Wednesday, December 24, 2014

Alex Czerwinski: Corporate pilot impacted by church when his life hits bottom

Columbia corporate pilot Alex Czerwinski stands next to a Pilatus PC-12 airplane at Columbia Regional Airport. Czerwinski often flies members of Veterans United and MU Athletics as a pilot for Ozark Management. 

COLUMBIA – Alex Czerwinski found his calling during a family vacation to the Bahamas when he was 17.

When his family got off the plane at the small airport, the pilot was standing outside the terminal smoking a cigarette. Czerwinski decided to approach him and express his interest in flying.

That conversation convinced Czerwinski that he, too, wanted to be a pilot. 

In the past three and a half years, Czerwinski has flown nearly everywhere in the United States, from New York City to Los Angeles, and even to Cabo San Lucas in Mexico. In October, he began working for Wes Stricker and Ozark Management where he flies private flights for local businesses.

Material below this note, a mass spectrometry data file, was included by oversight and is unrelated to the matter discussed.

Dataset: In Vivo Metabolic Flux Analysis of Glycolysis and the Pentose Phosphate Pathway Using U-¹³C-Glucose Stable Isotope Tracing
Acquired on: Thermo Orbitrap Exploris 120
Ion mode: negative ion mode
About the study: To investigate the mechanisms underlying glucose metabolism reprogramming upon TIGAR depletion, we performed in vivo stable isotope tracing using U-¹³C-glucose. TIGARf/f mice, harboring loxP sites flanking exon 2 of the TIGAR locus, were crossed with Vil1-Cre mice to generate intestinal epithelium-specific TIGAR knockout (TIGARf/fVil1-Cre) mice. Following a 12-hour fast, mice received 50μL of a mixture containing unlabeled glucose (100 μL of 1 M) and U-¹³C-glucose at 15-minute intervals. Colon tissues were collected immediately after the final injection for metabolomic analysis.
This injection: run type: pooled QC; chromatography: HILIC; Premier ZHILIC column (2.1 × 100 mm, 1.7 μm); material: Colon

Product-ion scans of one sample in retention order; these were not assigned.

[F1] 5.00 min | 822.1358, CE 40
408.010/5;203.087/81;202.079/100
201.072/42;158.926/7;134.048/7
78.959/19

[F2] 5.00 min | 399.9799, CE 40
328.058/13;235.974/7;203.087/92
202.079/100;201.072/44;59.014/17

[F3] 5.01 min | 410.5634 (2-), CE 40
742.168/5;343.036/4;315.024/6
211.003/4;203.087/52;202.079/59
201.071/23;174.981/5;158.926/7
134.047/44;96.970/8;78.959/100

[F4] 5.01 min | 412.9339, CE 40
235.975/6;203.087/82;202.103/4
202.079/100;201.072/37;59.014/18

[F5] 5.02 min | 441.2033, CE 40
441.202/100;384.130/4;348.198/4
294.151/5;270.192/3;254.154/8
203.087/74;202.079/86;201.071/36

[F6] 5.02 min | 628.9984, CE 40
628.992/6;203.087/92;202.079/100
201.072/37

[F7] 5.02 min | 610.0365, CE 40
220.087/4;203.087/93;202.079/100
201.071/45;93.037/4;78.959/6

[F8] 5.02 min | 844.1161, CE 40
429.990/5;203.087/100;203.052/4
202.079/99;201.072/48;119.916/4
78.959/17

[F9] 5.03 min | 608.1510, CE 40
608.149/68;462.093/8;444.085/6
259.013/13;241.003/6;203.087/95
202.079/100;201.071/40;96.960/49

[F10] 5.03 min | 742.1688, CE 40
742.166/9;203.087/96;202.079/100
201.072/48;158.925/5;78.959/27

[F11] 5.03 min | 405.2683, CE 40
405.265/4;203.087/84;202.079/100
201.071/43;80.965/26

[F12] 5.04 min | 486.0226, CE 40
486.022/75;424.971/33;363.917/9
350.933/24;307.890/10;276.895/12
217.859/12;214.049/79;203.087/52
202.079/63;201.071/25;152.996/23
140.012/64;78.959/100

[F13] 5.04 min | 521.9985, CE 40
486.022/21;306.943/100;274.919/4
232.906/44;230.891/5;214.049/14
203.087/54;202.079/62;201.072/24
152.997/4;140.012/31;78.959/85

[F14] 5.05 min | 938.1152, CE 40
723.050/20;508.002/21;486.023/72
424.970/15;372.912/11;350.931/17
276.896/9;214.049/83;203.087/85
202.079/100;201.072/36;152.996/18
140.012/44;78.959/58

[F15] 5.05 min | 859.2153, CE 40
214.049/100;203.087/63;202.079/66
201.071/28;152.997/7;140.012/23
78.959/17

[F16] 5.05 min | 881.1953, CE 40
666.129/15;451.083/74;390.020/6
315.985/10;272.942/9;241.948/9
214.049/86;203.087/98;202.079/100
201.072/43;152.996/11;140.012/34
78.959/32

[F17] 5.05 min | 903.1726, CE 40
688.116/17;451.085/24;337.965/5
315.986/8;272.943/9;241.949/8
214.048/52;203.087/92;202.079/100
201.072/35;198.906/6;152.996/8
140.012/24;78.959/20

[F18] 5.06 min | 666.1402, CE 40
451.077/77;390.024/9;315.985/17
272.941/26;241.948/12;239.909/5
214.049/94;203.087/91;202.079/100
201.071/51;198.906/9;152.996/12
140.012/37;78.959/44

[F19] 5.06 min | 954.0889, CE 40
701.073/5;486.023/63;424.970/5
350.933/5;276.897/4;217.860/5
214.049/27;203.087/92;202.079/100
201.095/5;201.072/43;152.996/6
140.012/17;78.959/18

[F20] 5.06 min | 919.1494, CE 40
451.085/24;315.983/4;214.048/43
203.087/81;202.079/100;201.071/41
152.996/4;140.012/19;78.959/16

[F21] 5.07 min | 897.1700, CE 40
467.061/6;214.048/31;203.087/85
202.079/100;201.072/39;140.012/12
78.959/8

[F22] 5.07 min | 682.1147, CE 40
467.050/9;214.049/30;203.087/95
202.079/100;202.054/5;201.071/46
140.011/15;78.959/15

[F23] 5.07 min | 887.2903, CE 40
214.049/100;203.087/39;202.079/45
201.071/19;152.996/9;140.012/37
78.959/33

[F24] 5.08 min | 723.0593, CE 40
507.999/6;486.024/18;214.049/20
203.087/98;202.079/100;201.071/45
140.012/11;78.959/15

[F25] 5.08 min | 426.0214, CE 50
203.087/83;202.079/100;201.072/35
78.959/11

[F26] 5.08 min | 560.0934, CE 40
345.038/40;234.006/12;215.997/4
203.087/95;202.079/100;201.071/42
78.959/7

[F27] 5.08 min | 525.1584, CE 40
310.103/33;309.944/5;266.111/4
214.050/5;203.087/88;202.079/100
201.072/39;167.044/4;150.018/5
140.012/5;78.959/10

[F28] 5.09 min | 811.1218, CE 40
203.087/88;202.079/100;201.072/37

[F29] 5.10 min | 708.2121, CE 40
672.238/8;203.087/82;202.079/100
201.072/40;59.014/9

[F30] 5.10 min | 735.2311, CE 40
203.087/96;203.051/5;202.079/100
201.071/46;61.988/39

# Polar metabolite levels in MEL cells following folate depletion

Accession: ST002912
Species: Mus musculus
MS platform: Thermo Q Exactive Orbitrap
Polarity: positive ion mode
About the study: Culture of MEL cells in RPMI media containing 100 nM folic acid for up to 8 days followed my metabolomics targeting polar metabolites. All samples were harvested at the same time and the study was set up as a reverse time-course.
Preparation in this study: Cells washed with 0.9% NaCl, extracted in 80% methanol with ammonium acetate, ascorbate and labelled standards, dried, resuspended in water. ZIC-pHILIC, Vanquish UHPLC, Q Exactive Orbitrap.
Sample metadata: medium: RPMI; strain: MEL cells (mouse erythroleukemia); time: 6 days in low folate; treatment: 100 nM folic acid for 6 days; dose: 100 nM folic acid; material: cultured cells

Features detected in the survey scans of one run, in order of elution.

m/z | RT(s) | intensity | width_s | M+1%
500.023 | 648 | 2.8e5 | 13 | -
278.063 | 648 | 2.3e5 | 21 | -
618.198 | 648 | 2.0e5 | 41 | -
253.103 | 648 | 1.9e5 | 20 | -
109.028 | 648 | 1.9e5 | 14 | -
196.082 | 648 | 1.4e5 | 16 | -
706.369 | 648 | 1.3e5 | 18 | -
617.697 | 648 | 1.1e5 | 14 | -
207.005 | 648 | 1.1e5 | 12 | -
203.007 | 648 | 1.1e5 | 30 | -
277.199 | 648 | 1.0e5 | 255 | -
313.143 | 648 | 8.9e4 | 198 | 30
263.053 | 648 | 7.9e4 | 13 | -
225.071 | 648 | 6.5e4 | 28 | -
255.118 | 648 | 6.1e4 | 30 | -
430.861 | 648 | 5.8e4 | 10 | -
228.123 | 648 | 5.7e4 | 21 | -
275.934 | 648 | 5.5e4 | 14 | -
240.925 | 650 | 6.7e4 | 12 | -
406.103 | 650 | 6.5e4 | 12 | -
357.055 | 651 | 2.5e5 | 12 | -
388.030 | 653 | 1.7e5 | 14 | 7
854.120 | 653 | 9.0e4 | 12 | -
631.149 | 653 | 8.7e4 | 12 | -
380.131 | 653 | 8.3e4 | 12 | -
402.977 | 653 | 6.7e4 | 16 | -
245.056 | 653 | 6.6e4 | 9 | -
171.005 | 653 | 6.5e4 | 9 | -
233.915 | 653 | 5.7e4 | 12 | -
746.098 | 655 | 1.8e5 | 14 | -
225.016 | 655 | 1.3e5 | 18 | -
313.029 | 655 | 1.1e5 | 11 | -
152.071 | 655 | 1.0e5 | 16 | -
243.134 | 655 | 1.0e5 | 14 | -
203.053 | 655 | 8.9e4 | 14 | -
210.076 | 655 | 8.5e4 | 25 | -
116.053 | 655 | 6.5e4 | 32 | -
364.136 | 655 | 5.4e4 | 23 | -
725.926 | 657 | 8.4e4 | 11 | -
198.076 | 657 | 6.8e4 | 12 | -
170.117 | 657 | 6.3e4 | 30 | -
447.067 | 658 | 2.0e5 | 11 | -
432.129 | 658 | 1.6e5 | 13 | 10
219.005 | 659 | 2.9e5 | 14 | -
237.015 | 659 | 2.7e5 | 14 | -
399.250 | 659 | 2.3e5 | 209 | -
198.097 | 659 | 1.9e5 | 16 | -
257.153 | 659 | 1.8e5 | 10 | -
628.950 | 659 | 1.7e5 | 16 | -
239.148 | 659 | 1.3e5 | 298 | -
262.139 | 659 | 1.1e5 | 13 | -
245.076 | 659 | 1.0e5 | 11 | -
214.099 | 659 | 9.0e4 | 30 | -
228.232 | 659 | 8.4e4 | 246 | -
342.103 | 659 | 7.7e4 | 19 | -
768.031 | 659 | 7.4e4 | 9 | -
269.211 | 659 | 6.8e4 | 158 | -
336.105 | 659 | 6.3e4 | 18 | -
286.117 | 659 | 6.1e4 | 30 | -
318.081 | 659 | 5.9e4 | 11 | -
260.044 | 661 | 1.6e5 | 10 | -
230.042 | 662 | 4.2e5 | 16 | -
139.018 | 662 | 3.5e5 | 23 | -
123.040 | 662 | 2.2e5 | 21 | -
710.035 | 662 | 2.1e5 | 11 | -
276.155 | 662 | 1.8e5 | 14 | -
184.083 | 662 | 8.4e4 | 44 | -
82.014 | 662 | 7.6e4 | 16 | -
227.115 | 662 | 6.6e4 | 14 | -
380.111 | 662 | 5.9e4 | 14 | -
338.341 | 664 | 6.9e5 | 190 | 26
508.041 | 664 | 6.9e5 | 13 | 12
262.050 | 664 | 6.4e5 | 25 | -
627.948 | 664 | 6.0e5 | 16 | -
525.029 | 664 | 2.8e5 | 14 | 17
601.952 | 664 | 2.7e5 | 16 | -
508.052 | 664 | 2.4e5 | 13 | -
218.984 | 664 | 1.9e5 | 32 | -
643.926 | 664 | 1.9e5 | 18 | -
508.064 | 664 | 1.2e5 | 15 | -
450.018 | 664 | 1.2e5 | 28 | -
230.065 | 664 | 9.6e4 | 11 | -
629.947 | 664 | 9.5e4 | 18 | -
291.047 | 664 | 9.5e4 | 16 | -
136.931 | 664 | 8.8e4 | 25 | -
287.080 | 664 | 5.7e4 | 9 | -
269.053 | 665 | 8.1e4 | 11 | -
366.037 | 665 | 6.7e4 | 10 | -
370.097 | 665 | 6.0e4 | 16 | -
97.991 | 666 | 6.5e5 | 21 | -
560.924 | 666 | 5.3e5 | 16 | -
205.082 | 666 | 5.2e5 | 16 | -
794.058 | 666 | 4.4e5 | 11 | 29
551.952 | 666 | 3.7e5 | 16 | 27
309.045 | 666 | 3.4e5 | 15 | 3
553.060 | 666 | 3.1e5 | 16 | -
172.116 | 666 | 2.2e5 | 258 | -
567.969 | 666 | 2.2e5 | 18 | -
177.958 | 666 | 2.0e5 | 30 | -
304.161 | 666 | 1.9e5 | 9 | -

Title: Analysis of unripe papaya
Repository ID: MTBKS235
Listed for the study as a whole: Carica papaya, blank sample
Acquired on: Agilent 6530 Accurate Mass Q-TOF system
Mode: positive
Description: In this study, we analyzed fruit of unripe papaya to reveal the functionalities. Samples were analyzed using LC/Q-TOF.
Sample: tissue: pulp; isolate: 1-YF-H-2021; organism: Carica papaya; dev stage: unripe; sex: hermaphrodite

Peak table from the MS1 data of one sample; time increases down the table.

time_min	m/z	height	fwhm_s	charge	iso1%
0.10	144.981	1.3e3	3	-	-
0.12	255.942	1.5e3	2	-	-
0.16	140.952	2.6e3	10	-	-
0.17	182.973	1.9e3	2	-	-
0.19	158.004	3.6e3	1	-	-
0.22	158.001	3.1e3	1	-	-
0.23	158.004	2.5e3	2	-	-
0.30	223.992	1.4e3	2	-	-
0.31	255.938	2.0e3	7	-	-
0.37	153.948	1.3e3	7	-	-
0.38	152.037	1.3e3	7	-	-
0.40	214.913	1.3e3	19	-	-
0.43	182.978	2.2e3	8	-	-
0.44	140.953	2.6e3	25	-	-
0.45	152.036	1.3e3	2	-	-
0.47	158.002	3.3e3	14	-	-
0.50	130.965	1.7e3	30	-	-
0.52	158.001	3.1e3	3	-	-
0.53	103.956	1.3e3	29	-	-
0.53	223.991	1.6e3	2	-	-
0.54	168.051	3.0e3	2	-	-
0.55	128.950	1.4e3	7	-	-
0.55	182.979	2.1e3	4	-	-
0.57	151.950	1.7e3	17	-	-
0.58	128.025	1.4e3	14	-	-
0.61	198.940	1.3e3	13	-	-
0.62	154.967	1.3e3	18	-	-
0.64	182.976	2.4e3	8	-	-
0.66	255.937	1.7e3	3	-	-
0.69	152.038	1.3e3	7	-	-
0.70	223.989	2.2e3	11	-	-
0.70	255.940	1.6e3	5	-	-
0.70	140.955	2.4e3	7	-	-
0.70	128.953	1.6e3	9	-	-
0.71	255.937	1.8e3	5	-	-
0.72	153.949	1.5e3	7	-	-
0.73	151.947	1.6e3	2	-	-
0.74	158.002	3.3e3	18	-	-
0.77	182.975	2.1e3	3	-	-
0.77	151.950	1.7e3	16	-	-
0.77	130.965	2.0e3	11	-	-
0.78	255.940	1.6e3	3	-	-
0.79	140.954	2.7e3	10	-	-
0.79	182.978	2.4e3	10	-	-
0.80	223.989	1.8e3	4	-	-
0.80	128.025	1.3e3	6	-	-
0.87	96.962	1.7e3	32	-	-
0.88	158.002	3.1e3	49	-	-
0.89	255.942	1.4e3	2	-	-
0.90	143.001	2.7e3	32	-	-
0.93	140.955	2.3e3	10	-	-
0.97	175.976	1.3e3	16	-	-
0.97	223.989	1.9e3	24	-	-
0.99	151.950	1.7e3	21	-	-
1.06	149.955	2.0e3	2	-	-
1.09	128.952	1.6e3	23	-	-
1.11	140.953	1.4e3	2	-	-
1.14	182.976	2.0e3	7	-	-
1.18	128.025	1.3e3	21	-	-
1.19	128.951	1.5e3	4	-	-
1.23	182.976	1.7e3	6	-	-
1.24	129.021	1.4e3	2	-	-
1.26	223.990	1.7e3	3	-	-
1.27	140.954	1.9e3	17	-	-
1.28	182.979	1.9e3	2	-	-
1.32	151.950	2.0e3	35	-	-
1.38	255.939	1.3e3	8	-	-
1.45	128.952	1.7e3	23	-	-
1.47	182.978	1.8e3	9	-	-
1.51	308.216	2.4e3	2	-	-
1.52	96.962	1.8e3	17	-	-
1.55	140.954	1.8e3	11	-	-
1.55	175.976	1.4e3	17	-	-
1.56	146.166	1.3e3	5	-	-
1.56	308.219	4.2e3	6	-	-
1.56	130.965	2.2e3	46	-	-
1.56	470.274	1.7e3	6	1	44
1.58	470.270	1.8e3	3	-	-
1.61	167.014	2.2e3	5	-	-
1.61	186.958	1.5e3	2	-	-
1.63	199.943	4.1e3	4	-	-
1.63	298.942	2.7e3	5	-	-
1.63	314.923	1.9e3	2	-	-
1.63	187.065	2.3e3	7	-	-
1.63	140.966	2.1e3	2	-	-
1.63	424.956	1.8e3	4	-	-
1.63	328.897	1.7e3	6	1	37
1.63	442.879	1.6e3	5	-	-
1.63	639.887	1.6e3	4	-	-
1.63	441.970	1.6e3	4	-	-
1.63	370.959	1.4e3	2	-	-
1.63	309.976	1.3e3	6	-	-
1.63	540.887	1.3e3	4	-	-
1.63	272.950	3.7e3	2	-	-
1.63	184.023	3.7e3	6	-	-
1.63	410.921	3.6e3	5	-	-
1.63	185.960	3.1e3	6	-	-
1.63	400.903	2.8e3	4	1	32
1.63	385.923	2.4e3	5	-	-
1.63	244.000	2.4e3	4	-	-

He has also recently been certified to fly his dream plane — the Gulfstream G4, a luxury high-speed, high-altitude jet that most pilots don't fly until late in their careers.

At 26, Czerwinski seems to be well ahead of the career curve. 

"I'm pretty lucky to be where I'm at as early as I've gotten there," he said. "There's not a lot of younger guys flying these kind of planes. I am very blessed to be in the situation I'm in."

Blessed is a word that Czerwinski uses often , though his path hasn't always been this smooth. When he was 17, he thought becoming a pilot would make him financially successful right out of college. This wasn't quite the case. 

Czerwinski's father lost his job during the 2008 recession. Czerwinski quickly began racking up student loan debt to help pay for college and flight school. Then, his first job out of school didn't pay what he expected. 

"I kind of set myself up to be in a financial down point," Czerwinski said. "From that, it put me into a pretty rough spot for a while."